So this research is sharing experiences of the path that women have followed as they have tried to arbitrate land conflicts. …. And then …[bringing] out some of the weaknesses that the land reform environment ignored.
Apart from the fact we are doing this [research], we are starting to use some of the information that we are … generat[ing] to influence some conversations around women and land. For example…we have had a meeting with a Council of Elders specifically to be able to share some of the things that we want to see the Council of Elders change when it comes to settling issues around women and land.’
We’ll keep you updated on the progress of the research that we are supporting in the weeks and months to come. In case you need a reminder, here they are:
Gulzat Namatbekove is based in Kyrgyzstan. She’s been assessing the impacts of land rights reforms on household dynamics in households where the head of the household is a man.
Joseph Rahall, from Green Scenery, Sierra Leone
Joseph’s work will assess the effectiveness of a project to promote women’s customary land rights in improving women’s land tenure security in Sierra Leone.
Phothong Silliphone, SODA, Laos
Phothong and team will study the effects of a resettlement program in Laos on women’s land tenure security.
Guatam Prateek, Xavier University, Odisha, India
Guatam’s research will assess how joint-titling of land rights is affecting women’s wellbeing in the Slum Resettlement Project in Odisha, India.
October 11th 2020 was recognized globally as the International Day of the Girl. It gave us pause for thought – it always does – but this year in particular, as COVID-19 has affected so many women and girls in unique ways. Read here for what UNICEF say about women and girls and the COVID crisis.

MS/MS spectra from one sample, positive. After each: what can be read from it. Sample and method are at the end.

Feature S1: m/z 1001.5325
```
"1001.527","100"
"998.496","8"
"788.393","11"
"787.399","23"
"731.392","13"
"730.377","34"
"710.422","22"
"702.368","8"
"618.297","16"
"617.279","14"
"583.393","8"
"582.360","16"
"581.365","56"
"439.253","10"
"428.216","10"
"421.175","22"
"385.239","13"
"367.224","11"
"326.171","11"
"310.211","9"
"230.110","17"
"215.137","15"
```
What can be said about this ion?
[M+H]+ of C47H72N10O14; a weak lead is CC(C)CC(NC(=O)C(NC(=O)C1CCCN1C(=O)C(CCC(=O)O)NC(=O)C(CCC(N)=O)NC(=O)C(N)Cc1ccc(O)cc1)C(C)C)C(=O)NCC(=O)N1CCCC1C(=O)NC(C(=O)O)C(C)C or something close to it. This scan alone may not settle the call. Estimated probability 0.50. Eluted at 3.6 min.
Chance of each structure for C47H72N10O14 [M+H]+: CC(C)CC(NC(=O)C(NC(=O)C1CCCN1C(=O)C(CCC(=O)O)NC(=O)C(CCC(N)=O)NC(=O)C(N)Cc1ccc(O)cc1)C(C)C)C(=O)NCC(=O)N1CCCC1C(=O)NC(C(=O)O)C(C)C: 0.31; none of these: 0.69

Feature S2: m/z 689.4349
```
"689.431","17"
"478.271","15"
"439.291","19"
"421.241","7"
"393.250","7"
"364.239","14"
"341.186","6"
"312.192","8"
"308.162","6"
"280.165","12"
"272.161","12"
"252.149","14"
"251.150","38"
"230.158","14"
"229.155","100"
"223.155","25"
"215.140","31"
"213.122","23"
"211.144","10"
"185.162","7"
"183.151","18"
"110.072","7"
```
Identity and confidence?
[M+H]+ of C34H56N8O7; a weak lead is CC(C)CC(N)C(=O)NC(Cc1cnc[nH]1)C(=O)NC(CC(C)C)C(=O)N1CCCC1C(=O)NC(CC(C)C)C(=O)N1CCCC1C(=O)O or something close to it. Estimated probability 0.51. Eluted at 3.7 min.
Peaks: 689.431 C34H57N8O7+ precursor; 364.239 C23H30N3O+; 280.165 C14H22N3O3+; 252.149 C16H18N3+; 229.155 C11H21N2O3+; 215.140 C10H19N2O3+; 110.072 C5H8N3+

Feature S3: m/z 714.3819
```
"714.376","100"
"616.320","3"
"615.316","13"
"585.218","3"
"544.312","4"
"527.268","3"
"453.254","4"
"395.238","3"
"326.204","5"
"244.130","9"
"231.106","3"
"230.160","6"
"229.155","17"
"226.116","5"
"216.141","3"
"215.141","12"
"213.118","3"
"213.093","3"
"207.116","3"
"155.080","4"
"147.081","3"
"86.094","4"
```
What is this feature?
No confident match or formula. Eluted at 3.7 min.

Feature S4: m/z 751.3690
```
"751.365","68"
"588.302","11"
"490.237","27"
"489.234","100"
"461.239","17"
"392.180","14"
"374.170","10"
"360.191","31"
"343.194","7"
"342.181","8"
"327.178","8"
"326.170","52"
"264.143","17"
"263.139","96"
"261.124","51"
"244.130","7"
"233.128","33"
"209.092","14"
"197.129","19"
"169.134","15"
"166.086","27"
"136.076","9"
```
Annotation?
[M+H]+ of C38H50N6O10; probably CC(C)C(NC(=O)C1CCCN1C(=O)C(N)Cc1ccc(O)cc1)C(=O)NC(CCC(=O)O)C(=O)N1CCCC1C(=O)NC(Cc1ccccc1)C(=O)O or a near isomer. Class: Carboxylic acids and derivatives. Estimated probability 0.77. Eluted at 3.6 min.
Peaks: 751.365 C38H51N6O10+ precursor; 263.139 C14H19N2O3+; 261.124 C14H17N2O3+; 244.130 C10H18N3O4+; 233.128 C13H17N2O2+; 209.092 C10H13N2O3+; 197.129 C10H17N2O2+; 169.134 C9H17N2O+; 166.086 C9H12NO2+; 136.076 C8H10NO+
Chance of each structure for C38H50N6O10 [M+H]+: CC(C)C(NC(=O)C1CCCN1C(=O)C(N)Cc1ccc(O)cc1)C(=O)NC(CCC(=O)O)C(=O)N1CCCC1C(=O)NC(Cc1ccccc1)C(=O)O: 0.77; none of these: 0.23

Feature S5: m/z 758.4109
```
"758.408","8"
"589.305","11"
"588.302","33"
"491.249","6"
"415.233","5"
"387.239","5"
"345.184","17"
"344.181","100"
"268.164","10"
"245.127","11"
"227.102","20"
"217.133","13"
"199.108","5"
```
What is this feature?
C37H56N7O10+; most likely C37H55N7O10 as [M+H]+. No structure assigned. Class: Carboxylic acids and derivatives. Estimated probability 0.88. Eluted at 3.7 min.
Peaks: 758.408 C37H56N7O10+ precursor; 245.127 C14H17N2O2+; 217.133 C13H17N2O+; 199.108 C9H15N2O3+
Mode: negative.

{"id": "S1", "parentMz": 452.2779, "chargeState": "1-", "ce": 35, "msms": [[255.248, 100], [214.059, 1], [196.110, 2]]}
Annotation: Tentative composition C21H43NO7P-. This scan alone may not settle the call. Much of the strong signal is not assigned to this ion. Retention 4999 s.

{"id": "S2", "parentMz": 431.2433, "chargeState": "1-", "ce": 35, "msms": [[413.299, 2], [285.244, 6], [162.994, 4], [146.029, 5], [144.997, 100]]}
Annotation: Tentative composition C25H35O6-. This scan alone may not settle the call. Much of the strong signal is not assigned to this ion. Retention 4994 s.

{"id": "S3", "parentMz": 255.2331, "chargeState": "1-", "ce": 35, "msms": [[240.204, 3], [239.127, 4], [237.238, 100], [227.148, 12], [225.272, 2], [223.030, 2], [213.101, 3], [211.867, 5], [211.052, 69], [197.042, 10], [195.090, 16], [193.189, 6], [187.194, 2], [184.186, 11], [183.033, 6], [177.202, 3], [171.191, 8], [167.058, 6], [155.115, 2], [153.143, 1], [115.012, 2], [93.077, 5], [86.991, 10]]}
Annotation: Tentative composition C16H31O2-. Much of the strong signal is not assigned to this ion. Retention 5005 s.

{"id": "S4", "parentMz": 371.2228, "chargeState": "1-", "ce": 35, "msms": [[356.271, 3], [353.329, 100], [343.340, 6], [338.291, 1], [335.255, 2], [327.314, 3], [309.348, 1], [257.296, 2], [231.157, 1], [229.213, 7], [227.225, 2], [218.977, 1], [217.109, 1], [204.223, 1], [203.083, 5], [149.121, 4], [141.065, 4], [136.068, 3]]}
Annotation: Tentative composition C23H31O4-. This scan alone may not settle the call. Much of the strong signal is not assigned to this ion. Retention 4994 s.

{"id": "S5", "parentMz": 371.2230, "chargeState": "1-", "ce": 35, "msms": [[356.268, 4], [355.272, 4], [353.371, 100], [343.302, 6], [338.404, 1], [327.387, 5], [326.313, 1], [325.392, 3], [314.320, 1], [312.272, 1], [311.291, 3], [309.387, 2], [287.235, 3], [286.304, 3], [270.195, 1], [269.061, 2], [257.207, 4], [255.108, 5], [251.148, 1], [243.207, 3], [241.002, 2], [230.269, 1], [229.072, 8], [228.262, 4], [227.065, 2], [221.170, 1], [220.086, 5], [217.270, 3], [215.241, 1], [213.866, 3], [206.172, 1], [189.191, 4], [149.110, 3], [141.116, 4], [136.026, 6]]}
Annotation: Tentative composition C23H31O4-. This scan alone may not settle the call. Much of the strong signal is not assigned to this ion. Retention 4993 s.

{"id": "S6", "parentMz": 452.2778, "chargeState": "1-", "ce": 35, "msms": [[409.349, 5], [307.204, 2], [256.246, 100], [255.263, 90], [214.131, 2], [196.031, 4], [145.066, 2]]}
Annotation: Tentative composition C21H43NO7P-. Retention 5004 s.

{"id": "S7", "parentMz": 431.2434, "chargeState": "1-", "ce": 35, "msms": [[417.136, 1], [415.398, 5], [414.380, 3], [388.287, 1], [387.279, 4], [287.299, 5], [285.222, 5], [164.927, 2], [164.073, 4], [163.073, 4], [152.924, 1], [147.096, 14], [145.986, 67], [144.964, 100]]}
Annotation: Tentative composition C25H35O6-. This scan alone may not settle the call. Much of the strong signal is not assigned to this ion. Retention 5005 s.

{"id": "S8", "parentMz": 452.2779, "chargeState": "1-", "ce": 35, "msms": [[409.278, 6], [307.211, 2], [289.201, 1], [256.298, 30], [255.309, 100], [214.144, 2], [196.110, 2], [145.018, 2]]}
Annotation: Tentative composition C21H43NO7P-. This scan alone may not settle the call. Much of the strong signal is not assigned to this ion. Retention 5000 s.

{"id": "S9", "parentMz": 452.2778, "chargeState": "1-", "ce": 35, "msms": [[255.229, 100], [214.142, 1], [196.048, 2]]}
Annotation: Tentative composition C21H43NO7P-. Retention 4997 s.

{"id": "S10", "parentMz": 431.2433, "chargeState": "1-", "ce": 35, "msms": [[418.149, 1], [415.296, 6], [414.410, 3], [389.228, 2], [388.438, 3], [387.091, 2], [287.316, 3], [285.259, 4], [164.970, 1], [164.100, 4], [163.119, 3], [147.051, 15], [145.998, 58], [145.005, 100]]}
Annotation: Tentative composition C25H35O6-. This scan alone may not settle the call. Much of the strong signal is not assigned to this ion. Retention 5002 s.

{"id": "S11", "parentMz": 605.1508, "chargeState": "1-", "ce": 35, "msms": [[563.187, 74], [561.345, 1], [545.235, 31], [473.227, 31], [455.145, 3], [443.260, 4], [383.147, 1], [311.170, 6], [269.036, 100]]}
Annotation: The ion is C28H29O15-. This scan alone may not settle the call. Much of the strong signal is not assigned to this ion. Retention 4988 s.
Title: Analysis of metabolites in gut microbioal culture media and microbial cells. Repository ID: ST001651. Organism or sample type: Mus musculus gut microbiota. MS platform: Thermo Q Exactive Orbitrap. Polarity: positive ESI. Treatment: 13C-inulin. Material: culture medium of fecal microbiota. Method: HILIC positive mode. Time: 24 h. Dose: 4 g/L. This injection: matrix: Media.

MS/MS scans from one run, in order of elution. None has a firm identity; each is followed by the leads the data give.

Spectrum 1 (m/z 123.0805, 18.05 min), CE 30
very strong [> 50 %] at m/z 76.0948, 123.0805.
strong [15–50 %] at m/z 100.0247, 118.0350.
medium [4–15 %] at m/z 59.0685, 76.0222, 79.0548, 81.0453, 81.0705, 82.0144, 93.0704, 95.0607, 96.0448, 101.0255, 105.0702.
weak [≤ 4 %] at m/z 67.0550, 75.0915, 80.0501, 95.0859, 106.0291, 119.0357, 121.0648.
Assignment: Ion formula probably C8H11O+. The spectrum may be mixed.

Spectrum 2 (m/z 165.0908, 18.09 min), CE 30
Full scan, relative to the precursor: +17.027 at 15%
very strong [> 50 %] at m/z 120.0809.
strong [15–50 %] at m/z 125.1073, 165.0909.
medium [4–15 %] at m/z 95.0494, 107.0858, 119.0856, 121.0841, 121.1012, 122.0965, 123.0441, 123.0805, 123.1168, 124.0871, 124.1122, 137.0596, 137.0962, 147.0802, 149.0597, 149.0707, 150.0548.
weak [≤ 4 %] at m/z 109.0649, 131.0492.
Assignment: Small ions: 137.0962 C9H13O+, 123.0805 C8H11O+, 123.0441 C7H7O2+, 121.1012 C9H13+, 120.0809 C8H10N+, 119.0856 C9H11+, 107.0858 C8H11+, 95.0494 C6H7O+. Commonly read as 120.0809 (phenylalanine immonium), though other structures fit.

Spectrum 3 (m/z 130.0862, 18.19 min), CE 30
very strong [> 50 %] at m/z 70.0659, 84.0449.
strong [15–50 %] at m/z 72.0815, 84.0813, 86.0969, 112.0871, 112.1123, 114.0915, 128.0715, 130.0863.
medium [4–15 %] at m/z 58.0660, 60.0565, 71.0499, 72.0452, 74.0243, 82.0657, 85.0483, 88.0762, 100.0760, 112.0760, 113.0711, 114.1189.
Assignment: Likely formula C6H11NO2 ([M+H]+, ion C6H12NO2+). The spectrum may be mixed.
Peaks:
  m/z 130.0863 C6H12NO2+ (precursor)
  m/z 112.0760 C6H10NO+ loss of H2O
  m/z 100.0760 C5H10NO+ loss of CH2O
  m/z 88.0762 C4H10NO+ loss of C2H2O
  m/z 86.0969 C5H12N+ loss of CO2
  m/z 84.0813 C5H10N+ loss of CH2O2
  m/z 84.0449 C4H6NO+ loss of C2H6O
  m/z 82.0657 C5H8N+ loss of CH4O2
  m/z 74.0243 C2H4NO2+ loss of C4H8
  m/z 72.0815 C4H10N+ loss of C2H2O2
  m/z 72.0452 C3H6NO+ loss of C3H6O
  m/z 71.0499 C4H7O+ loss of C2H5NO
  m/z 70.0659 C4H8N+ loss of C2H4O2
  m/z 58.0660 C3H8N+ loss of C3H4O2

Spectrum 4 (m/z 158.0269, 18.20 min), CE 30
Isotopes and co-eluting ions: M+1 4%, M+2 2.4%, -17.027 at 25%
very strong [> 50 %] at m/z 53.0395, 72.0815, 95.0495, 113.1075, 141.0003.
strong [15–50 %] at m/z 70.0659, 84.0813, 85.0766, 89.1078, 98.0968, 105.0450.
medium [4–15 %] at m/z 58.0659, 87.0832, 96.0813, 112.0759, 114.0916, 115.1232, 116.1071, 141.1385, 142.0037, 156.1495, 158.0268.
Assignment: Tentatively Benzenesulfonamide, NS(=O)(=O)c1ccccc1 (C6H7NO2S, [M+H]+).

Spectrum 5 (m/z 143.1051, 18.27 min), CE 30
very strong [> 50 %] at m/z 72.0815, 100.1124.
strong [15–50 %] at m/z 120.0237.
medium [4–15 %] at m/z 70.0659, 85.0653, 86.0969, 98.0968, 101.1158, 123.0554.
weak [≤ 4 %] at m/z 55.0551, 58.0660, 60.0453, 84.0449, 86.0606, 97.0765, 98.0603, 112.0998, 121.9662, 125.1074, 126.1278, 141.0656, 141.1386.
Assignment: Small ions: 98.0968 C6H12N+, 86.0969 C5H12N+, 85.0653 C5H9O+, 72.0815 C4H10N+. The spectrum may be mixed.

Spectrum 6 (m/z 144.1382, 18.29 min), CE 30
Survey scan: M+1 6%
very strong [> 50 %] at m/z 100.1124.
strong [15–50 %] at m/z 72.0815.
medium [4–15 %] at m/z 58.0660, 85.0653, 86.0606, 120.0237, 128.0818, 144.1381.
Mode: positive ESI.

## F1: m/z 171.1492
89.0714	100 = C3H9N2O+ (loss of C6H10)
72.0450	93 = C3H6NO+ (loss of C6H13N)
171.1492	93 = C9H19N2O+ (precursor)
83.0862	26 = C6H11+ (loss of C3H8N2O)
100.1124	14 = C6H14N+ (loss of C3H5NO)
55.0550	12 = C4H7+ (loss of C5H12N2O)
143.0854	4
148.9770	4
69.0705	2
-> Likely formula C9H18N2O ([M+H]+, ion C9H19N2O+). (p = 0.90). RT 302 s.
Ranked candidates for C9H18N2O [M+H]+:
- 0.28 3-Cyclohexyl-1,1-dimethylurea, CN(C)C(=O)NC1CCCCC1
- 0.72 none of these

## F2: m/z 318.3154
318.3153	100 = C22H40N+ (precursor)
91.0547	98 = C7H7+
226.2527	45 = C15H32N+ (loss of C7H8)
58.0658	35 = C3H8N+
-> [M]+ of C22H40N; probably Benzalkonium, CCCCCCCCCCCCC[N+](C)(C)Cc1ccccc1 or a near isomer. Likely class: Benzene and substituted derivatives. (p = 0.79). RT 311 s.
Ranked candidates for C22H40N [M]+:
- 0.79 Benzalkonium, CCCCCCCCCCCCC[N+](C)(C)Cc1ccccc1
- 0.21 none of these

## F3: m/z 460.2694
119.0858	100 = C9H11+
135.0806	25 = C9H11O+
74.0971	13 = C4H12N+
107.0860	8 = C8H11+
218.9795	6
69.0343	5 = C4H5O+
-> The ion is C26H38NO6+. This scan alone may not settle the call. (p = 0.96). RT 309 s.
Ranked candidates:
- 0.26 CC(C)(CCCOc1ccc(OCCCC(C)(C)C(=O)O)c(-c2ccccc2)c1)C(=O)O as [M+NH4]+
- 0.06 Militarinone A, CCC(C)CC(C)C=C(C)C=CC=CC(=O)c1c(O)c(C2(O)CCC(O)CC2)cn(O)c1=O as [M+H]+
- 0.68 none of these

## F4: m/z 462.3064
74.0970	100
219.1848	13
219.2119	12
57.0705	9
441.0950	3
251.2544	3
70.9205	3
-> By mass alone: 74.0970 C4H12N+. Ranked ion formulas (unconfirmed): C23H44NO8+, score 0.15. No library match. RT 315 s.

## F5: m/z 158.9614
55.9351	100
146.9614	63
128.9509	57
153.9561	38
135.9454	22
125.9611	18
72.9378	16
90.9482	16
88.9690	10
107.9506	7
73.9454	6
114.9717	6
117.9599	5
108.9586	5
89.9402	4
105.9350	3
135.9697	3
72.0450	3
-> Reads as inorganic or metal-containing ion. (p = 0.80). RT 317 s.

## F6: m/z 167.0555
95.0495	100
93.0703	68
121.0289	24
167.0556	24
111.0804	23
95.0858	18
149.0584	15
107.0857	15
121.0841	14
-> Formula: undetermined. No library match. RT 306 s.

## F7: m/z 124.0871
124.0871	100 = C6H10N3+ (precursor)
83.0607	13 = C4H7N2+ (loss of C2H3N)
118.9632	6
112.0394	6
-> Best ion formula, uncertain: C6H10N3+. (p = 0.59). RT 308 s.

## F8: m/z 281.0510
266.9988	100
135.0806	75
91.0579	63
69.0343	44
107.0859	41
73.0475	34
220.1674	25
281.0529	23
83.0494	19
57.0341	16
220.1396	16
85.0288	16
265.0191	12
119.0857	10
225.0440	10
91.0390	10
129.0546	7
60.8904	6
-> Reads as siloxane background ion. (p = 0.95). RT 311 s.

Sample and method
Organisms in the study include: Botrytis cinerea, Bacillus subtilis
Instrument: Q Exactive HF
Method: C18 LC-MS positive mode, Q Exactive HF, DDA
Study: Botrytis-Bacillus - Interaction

Renee Giovarelli, our co-founder, wrote a blog post reflecting on girls and land rights from her experiences working in the field, and the reality of what it means to do this work and to settle for what’s often slow, incremental progress.
UN Women and UNHCHR have just published the second edition of their document Realizing Women’s Rights To Land and Other Productive Resources. Originally published in 2013, this updated version was revised by Elisa Scalise from Resource Equity and takes account of advances in thinking around women’s land rights as human rights and updates best practices on promoting and protecting women’s rights to land from around the world.
Our ground-breaking paper ‘What Works For Women – What We Know and What We Need to Know’ is now available in Spanish (Latin America). The French translation is coming soon. If you would like a copy you can access it here.
Resource Equity’s Board of Directors and its executive leadership are looking for two new members to help us achieve our mission of advancing women’s rights to land and natural resources around the world.
If you’re a regular reader of this bulletin you will know that Resource Equity is a boutique not-for-profit organization run by women. We are the world’s foremost experts on law and practice related to women’s land rights.